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  7. Stephen Colbert Weighs in on Bing-Google Spat

    We normally leave the Stephen Colbert coverage to our sister site Mediaite, but it so happens that on last night's Colbert Report, he entered the fray of what's been one of the most contentious debates in tech this week: Whether or not Bing is crossing the line in indirectly using Google's search results as signals for improving its own. [Ed: Bing is currently an advertiser on Geekosystem and other Abrams Media sites.] Whereas Googlers like Matt Cutts charge that Bing was "targeting Google deliberately" and that Google's sting proves this conclusively, Bing defenders downplay the significance of Google results to Bing's algorithm and say that Google's sting was flawed in its methodology. Daniel Eran Dilger writes that Google is "hypocritical" for "claiming to be wronged by the reuse of the information it makes publicly available" when it has greatly benefitted from the same in the past. Colbert, for his part, definitely comes across as pro-Google, despite his show's relationship with Bing (he claims that every time his bell rings on the Report, it's [obviously] making a "Bing" sound). Colbert: "For the first time ever, someone’s search history has been busted for something other than porn." (via TC)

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  8. Google Accuses Bing of Copying Search Results [Update]

    Over at Search Engine Land, blogger Danny Sullivan has the scoop on a pattern in Bing search results which, Google alleges, shows that Microsoft's rival search engine is piggybacking off of Google's search results. [Bing is currently an advertiser on Geekosystem and other Abrams Media sites.] The full, nitty-gritty details are available on Sullivan's site, but in short, Google thinks that Microsoft is using search tools associated with its Internet Explorer browser to peek at users' search behavior on Google, then effectively copying what they choose to click on. In an attempt to "sting" Bing, Google manually created 100 sets of search results for nonsense queries like "hiybbprqag" and "mbzrxpgjys"; for between seven and nine of those queries, Google found that Bing displayed the same results, which suggested that Bing was copying off Google's answer sheet.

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  9. Introducing: The Bing Search Box [Sponsored Content]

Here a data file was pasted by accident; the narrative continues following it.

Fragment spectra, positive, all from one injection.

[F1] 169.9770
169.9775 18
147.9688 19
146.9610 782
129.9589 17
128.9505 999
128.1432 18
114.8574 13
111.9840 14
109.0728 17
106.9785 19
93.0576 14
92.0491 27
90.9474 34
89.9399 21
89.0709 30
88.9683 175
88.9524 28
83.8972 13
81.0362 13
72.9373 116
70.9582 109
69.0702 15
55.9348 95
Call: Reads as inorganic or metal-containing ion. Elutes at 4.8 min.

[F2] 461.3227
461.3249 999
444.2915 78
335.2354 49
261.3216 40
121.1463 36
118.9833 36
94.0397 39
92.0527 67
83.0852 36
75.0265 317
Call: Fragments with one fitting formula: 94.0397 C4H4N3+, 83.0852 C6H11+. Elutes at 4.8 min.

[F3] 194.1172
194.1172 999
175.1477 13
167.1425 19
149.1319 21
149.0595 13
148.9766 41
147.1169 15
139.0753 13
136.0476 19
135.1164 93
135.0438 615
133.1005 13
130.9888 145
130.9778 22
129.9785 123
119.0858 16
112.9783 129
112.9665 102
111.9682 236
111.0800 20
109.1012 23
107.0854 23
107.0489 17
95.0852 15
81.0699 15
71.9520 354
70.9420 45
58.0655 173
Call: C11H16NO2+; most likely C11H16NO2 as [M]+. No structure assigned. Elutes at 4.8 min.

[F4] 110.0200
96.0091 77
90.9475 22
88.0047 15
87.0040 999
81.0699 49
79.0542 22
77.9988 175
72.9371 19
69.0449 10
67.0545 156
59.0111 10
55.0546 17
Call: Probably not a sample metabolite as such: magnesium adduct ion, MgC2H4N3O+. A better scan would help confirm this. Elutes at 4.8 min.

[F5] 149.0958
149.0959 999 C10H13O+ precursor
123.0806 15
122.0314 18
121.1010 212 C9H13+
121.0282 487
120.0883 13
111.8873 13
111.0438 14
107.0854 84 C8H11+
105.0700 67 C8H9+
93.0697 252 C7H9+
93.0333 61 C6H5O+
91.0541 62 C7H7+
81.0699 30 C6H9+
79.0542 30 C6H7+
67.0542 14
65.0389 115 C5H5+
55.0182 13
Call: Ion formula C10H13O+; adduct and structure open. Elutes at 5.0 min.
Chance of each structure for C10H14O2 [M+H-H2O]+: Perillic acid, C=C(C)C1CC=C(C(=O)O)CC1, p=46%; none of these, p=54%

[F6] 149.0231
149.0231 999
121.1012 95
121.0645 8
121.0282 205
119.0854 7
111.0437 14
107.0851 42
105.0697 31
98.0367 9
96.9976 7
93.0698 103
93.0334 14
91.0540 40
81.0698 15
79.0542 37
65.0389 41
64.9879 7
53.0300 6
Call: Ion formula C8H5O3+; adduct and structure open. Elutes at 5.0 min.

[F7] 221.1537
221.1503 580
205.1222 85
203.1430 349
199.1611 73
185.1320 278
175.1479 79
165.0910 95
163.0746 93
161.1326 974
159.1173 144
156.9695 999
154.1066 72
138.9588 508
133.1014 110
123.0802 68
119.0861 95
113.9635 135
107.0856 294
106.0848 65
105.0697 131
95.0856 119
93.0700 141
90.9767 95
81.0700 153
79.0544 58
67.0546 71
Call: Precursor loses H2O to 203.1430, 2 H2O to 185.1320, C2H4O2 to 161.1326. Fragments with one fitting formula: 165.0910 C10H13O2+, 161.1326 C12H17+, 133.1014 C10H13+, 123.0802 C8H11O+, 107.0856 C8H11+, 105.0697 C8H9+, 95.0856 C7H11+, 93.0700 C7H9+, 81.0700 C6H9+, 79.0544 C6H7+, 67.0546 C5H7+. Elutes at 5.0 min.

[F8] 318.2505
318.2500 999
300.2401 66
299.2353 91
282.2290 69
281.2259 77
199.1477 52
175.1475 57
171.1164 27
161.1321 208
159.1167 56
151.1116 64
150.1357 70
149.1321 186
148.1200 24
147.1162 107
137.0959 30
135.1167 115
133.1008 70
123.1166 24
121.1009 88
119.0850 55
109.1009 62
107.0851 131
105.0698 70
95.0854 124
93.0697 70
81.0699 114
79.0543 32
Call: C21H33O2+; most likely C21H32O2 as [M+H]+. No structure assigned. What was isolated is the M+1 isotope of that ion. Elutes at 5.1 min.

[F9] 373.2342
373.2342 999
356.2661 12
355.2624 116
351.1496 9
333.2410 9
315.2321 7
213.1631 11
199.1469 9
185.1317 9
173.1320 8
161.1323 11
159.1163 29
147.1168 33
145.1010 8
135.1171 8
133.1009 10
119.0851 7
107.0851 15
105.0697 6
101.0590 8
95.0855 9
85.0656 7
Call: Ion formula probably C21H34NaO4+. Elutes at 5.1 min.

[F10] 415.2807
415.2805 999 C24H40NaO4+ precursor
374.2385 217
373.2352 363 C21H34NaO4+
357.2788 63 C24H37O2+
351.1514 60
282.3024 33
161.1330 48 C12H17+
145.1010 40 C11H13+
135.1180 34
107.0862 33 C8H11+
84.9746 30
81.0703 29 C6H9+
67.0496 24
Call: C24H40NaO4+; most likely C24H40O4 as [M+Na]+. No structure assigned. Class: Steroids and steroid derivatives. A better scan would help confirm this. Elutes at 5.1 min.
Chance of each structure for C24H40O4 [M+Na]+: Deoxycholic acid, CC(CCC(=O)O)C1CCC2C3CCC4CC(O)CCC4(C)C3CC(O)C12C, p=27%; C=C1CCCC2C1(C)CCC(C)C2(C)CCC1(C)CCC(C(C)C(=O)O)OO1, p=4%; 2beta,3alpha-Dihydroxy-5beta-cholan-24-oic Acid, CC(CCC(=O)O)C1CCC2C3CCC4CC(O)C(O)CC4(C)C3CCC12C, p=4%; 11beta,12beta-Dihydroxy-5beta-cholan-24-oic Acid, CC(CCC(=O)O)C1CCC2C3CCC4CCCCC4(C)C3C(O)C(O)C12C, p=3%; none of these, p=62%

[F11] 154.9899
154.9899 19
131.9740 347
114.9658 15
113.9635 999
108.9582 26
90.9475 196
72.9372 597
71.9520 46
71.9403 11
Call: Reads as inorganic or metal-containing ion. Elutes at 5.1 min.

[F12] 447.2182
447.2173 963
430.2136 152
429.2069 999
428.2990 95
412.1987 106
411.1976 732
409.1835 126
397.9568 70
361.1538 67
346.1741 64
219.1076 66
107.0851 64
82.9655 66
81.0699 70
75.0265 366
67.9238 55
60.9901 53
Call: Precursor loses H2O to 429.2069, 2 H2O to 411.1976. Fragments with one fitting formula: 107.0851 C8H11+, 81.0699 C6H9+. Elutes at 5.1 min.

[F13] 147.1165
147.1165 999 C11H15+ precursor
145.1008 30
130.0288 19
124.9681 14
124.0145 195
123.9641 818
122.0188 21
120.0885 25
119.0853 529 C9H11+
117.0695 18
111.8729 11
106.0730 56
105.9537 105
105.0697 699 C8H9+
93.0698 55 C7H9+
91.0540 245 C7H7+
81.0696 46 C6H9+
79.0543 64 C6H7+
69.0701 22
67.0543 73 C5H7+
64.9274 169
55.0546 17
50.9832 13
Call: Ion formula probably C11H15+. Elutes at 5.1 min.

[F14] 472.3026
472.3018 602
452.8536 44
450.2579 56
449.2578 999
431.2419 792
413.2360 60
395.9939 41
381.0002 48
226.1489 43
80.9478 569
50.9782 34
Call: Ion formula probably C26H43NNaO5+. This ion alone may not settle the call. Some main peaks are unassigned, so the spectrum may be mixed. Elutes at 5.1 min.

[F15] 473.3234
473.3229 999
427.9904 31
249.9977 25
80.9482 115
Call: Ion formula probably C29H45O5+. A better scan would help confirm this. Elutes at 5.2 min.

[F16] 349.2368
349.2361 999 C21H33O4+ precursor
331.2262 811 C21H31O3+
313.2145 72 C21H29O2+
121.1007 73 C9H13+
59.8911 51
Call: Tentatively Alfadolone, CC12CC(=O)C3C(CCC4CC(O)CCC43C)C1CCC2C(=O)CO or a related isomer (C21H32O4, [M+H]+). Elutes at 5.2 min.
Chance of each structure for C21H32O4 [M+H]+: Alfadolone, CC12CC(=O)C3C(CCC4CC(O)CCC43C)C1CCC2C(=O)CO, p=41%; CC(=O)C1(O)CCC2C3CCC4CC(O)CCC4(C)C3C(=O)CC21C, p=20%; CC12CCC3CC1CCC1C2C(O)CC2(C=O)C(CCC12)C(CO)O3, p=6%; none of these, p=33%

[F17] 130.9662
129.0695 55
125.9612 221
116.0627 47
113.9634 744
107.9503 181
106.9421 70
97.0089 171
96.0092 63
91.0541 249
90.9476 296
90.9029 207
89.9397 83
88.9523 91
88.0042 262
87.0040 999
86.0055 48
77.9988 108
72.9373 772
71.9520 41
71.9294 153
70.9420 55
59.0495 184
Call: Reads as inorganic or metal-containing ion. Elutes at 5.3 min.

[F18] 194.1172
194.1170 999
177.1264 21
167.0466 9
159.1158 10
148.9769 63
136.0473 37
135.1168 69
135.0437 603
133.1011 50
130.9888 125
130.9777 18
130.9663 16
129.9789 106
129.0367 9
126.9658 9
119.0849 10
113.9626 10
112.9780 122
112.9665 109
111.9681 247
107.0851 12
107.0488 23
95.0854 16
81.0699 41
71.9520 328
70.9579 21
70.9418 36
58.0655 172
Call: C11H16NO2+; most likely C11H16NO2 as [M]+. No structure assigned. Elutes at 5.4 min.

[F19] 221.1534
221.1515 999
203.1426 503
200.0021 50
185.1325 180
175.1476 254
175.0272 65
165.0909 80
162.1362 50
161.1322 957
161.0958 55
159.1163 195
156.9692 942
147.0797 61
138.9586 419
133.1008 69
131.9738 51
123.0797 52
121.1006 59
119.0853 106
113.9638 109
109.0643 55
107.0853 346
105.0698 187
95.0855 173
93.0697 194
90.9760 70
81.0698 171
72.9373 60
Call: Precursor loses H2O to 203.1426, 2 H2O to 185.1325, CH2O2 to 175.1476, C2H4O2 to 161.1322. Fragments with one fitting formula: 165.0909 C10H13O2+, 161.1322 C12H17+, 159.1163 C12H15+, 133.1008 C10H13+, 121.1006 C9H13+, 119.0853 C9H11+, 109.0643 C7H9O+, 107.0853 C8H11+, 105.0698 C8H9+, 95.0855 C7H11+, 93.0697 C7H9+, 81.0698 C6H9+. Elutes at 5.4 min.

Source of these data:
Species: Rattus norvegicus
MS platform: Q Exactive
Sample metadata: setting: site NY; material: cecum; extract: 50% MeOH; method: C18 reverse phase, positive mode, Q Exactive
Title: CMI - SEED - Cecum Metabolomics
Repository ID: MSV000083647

Geekosystem readers may have noticed that beginning today, a Bing search box now appears at the bottom of each post. What is it, exactly?

    Here's the deal: After Geekosystem's crackerjack reports on, say, robots, World of Warcraft, or Rickrolling pranks have fired up your interests in those subjects, you can use the Bing tool to search for more. Depending on what you're looking for, you can toggle between video, web, and image search, allowing you to take advantage of Bing's nifty multimedia search as well as more traditional web search.

    Please try it out!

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  10. Bing and Facebook Team Up to Display Social Search Results

    At an event earlier today, Facebook teamed up with Microsoft and announced that Microsoft's search engine, Bing, will now be able to display social search results, which are search results that relate themselves to Facebook user data. When a user searches with Bing, it will attempt to connect to said user's Facebook account, gather various bits of data, then attempt to relate the data to the search results via a Facebook module that will travel up and down the search page based on Bing's ranking algorithms.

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  11. The New Google Images Is Here

    At a press conference in San Francisco today, Google has introduced the world to its new image search redesign. The new Google Images -- which hasn't yet been widely rolled out as of this post, although it should manifest itself for all soon enough -- boasts as its greatest improvement the so-called "infinite scroll," which means that new images instantly load as users scroll down without the need for a page reload, allowing for as many as 1,000 images per page. Text no longer appears unless you click on an image on the scroll, in which case the image zooms and its metadata becomes visible.

    As many have pointed out, the new Google images looks sorta like Bing:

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  12. Microsoft Zings Google Over Suspiciously Bing-y Backgrounds

    Last week, Google allowed users to set custom backgrounds on the Google frontpage for the first time, in a move that was more-or-less well-received, though many saw in it a hint of Bing imitation. But while people may enjoy choice, they tend not to like forced defaults: Today, Google is putting backgrounds on its homepage by default for 24 hours, and user response has largely been negative. A quick Twitter Sentiment analysis (using what is unfortunately a rather small sample size) reveals that of the people who have Tweeted about today's Google background experiment, 86% have conveyed negative sentiments versus only 14% who have conveyed positive sentiments. Let's just hope this doesn't lead to any tech support calls.

    But customers aren't the only ones who've not exactly cozied up to Google's background experiment: several Microsoft personnel have zinged Google for its Bing-like background choices with various degrees of wit and annoyance.